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# 109106 12-Sep-2012 16:33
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I recently moved and ordered broadband for connection to the new place for the day I moved in about three weeks before the date. There was no DSL sync on the day so I phoned the ISP and was told I was on a port waiter. Apparently I should have received an email to tell me of this, but I didn't. Anyway, being new to all this I asked what the process was and was particularly keen to know how I could keep track of the situation. It turns out that the only think I could do was repeatedly phone the ISP to ask them where I was on the list (on my mobile rates, no thanks).

What I'm wondering is why much of this info is on a need to know basis. I get why specific user addresses on waiting lists can't be publicly available but why aren't the queue length and waiting times available? If they were I could have checked before I even looked at the property to rent. When a customer is on a non-LLU port waiter why aren't they just automatically emailed directly rather than having to go through the ISP? It all seems more frustrating than it needs to be.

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  # 685082 12-Sep-2012 16:39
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If an ISP has some port waiters, there will likely be other port waiters for other ISP's. Its confidential information, you can't expect ISP's to have visibility of other ISP's business. Not kocher.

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  # 685092 12-Sep-2012 16:54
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No need to even contact the ISP when you are at top of the list you will get connected as I understand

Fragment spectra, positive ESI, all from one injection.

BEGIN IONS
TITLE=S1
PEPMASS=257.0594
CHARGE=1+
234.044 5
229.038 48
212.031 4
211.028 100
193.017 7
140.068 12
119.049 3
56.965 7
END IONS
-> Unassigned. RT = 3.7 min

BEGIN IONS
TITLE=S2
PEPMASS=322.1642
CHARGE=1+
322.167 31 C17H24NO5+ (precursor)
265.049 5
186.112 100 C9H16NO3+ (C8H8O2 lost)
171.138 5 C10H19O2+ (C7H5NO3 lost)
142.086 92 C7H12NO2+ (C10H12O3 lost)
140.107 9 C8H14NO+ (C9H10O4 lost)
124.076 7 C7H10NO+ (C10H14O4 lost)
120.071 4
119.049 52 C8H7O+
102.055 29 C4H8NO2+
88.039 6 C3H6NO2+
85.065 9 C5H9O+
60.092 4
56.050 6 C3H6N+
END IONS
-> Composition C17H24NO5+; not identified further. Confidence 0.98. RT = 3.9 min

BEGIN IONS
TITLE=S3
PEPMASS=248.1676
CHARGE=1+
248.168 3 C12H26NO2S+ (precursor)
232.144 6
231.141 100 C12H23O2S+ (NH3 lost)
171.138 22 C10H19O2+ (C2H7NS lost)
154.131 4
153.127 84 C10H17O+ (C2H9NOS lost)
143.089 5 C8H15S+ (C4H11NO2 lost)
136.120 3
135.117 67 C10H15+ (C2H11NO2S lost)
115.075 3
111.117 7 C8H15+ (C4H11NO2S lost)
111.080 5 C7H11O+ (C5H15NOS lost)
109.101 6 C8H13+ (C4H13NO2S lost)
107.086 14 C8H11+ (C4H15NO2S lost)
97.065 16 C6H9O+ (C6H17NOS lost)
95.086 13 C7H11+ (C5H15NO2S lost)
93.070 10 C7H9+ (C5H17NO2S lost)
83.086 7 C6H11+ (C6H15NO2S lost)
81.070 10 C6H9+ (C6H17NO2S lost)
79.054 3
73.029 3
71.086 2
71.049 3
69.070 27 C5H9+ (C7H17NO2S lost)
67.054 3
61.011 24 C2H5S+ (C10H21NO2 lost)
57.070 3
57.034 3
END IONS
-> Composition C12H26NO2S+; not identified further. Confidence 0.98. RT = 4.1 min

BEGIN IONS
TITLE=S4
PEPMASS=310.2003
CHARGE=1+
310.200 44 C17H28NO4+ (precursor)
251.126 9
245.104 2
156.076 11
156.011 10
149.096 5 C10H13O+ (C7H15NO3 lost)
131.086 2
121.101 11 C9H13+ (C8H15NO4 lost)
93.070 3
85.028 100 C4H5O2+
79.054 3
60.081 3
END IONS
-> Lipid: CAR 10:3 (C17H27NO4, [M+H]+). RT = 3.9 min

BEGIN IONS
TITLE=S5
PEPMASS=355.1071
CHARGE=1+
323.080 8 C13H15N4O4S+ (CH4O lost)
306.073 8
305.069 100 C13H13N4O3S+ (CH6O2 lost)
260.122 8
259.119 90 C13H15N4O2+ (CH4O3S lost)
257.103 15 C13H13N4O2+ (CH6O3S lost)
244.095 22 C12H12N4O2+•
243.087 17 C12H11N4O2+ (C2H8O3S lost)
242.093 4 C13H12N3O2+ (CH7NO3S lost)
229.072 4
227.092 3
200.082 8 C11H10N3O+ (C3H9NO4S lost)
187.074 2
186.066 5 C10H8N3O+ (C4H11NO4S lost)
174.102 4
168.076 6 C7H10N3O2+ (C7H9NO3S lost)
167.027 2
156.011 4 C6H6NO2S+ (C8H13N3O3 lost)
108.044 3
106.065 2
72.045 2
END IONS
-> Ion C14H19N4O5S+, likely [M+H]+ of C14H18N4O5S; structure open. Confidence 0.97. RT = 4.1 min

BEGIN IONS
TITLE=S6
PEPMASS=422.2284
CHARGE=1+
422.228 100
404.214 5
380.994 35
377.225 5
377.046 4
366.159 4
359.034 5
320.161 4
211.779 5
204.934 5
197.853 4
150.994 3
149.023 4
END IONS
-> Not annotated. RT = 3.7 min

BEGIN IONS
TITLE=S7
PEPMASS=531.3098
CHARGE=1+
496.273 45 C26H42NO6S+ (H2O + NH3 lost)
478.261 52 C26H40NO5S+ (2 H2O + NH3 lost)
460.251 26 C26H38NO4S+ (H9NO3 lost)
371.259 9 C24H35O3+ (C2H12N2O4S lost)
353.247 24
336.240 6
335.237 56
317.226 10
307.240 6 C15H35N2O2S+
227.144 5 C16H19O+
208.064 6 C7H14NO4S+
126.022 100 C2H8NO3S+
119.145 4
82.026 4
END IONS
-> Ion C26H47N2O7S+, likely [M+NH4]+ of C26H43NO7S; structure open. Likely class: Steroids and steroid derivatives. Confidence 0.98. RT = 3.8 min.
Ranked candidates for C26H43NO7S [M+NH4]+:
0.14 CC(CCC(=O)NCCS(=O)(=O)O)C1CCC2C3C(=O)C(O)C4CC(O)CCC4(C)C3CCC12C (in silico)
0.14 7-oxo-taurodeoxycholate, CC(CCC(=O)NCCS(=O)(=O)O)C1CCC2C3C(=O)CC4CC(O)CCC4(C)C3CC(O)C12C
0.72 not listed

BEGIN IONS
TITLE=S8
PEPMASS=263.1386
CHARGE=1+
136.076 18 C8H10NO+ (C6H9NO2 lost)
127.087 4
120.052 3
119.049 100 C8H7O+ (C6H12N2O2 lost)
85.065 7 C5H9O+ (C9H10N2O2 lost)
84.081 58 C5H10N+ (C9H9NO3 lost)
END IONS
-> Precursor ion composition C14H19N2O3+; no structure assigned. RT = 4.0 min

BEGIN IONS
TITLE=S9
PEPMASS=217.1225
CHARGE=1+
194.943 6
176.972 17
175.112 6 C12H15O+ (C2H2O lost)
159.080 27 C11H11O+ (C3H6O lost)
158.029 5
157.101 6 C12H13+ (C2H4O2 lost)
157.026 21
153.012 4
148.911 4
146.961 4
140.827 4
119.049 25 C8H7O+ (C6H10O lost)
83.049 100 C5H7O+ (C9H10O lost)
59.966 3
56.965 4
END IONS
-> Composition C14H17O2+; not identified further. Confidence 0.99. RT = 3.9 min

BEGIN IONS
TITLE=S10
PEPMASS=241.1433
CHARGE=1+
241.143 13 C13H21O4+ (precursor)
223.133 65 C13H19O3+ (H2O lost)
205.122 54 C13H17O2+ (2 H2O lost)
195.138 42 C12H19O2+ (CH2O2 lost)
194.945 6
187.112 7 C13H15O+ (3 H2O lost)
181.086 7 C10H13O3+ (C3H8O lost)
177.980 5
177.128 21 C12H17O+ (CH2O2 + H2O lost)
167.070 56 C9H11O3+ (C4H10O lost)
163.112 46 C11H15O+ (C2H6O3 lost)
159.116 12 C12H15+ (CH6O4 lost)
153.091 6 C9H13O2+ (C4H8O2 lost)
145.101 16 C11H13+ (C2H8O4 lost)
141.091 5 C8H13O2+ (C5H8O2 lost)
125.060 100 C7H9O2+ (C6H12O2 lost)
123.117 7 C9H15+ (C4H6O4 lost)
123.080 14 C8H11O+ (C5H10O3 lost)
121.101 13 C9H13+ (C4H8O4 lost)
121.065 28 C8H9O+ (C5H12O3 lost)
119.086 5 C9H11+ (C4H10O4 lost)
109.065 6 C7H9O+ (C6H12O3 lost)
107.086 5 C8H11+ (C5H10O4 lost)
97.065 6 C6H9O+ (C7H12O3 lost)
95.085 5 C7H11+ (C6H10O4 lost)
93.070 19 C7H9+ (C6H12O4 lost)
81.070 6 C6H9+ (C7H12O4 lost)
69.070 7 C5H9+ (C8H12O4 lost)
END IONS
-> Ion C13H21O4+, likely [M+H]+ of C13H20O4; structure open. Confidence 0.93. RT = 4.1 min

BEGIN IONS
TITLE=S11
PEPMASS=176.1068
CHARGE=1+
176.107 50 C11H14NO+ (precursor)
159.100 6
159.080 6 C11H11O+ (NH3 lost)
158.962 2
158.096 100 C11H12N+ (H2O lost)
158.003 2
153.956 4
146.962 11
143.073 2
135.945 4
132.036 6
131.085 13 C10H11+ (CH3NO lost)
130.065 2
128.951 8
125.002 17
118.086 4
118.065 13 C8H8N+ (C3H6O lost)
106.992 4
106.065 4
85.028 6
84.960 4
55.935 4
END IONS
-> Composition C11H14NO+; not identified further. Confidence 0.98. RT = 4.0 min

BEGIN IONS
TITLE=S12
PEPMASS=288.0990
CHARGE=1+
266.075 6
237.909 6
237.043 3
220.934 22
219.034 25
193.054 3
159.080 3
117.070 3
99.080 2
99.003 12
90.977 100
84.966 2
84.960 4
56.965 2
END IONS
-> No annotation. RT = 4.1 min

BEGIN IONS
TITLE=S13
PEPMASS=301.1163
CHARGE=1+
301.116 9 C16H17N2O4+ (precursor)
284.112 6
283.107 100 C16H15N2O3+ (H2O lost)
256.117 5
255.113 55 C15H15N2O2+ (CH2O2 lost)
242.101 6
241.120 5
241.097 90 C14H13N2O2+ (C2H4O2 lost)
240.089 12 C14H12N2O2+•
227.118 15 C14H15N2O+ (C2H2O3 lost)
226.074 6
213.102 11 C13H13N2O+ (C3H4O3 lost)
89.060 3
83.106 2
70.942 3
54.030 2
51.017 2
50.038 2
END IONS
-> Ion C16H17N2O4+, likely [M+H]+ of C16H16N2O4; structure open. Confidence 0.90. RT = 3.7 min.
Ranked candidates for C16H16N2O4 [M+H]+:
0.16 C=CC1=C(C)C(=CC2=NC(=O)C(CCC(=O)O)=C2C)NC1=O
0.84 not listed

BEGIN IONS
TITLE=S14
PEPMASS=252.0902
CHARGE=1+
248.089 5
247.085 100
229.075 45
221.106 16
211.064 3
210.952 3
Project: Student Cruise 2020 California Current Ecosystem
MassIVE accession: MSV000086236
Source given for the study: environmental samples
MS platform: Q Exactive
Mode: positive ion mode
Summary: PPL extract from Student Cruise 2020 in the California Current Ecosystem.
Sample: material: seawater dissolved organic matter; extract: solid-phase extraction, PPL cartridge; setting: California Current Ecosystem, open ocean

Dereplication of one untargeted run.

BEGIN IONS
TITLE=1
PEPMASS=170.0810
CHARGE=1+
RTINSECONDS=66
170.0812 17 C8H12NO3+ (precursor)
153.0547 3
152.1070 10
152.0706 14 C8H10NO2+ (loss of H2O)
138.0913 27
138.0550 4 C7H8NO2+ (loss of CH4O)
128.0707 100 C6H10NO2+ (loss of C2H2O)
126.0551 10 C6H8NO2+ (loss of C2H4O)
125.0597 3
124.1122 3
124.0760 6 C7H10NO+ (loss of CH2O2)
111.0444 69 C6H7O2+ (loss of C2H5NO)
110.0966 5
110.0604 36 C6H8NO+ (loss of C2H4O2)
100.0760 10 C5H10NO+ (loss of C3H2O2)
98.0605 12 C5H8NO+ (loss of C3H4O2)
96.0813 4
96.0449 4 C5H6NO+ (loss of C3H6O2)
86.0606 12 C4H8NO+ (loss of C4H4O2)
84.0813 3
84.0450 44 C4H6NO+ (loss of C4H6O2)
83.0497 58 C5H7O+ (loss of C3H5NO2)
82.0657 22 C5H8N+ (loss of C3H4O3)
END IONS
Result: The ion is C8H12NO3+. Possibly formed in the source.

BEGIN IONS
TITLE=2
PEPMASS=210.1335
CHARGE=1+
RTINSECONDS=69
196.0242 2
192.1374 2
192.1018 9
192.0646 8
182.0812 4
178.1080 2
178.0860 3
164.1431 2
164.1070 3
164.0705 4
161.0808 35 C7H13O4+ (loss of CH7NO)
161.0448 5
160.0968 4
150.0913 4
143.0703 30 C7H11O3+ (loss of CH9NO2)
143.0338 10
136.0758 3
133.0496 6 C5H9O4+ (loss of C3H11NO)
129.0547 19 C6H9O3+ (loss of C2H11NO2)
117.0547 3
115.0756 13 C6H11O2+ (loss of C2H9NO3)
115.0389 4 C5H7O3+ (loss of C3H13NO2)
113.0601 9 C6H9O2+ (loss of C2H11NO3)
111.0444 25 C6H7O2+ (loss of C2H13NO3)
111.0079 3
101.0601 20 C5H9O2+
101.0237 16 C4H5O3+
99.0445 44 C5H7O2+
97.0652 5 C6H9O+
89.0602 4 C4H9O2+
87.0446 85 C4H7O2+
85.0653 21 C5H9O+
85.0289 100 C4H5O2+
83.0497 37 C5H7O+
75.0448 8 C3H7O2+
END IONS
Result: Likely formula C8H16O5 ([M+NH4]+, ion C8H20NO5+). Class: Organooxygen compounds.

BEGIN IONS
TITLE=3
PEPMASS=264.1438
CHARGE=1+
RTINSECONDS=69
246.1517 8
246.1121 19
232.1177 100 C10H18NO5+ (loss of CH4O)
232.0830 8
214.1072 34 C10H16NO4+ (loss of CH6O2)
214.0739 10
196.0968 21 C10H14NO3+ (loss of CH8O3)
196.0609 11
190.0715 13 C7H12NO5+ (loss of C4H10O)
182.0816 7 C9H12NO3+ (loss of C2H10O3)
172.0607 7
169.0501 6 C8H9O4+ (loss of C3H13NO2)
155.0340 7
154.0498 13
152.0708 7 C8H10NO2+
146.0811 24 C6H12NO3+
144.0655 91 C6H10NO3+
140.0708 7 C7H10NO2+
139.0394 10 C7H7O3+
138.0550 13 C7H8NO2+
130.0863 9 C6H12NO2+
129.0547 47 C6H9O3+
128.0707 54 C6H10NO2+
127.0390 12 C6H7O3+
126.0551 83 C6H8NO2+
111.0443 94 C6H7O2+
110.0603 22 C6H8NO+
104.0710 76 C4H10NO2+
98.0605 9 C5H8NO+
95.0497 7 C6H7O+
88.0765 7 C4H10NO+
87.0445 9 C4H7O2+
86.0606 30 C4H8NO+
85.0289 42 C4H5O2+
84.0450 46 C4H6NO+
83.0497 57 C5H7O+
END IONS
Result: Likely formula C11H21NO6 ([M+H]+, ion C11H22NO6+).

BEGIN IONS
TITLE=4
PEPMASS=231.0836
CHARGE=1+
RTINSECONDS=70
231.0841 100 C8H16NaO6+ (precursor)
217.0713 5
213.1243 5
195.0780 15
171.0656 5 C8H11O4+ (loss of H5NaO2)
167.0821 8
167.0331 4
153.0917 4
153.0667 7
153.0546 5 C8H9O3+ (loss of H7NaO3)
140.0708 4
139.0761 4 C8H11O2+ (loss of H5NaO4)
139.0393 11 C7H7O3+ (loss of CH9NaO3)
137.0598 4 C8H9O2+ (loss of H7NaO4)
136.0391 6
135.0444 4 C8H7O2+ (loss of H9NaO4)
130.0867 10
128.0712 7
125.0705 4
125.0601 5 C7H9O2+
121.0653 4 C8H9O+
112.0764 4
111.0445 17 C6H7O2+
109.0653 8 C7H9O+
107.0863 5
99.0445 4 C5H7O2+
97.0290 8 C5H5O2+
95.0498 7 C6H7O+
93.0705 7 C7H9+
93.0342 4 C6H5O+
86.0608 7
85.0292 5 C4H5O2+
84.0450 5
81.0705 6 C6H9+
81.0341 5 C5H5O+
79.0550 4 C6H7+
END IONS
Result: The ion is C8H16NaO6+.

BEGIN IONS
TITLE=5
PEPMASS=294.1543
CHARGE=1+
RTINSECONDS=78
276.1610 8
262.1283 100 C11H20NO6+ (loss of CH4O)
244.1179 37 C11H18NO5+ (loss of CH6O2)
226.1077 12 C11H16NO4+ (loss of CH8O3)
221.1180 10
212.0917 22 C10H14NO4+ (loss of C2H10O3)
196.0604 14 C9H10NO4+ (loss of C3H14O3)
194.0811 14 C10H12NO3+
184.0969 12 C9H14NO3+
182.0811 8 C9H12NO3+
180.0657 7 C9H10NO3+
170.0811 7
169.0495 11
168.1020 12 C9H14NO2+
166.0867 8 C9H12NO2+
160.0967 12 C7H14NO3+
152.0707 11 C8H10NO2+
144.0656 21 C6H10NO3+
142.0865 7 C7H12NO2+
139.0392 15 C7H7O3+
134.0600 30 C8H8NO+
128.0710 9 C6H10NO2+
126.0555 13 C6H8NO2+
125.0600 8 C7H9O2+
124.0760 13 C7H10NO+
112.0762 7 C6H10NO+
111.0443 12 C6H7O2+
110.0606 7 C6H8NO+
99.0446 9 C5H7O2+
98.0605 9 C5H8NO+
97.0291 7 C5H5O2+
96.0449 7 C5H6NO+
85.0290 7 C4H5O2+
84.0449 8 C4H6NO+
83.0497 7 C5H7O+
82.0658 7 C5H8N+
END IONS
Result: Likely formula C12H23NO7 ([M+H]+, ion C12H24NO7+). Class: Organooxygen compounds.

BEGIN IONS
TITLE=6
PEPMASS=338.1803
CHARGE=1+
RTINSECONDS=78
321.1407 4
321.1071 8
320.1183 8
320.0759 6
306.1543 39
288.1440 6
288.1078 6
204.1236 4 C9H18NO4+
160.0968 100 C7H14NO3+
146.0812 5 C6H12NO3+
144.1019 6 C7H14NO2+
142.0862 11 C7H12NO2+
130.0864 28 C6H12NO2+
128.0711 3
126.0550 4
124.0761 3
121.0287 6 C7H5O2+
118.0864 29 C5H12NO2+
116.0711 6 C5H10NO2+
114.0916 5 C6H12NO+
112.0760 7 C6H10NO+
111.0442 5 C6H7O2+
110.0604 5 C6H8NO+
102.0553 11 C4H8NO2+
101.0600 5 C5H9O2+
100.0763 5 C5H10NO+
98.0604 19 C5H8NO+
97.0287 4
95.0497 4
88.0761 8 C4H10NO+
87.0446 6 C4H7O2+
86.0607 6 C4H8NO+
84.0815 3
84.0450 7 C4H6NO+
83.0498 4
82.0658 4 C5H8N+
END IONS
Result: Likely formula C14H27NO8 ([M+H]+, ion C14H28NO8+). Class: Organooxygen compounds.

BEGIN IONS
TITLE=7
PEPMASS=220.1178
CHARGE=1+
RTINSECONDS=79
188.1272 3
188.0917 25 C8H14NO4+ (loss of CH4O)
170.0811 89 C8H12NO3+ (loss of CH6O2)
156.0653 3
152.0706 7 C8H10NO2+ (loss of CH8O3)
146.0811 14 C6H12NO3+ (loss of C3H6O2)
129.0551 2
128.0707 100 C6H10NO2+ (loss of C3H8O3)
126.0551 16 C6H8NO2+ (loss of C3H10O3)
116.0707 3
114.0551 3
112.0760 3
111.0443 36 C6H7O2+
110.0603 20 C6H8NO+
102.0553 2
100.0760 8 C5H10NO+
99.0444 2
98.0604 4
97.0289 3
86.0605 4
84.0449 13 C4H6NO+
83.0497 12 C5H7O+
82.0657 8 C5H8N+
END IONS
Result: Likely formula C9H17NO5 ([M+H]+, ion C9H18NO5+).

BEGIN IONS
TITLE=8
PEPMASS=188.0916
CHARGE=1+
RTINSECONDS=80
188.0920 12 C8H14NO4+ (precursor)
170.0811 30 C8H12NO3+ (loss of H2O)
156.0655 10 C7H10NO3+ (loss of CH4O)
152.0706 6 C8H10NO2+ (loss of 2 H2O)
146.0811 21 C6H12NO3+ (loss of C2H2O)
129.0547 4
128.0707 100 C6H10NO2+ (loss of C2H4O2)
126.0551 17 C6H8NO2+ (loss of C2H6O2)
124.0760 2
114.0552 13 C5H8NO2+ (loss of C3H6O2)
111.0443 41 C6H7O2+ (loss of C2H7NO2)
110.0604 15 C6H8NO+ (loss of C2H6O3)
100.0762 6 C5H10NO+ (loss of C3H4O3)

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  # 685093 12-Sep-2012 16:54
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I also was on this a while back, very frustrating! I'd agree where in the queue you are should be more transparent.

Them not being able to tell you waiting times makes sense though, as my understanding is they have to wait until someone drops their broadband and a port becomes available? So no guarentees on whent that might happen. No idea if this is right though.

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  # 685094 12-Sep-2012 16:54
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The ISP is the wait list, not the end customer. You don't have a relationship with anybody other than your ISP so it's up to them to keep you informed.

Where exactly are you located? There are very few places that still have waitlists, and most are in areas where RBI cabinets are being deployed.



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  # 685125 12-Sep-2012 17:35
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I'm in Golden Bay and, yes, it's on the RBI plan for upgrade by mid 2013. That doesn't do much for me in the meantime.

Going back to previous replies. How is the list any sort of trade secret? The ISPs are already given the waiting list info where they have customers waiting. The length of the list and the "lead wait time" doesn't constitute personal or commercially sensitive data.

As for "they'll tell you when you're connected". That's great, but not the point. The point is that while you're drumming your fingers waiting for that to happen you get absolutely no feedback about how the queue is moving. Looking on the web there have been a few cases where people have found themselves shuffled back in the queue due to ISPs messing up and cancelling then re-ordering the connection and other problems. You'd never know any of this unless you phoned the ISP every week to ask what the latest queue position is.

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  # 685127 12-Sep-2012 17:41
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The ISP has a list of waiters, but they dont know what other waiters are there from other ISP's so they cannot tell where you sit. As Johnr said, if you are at the top of all waiters of all ISP's you will get connected when a port comes up.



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  # 685134 12-Sep-2012 18:06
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That's not what I've been told. I was told both the time the person first in line had been waiting and my position in the queue and that this information the ISP was provided on a weekly basis.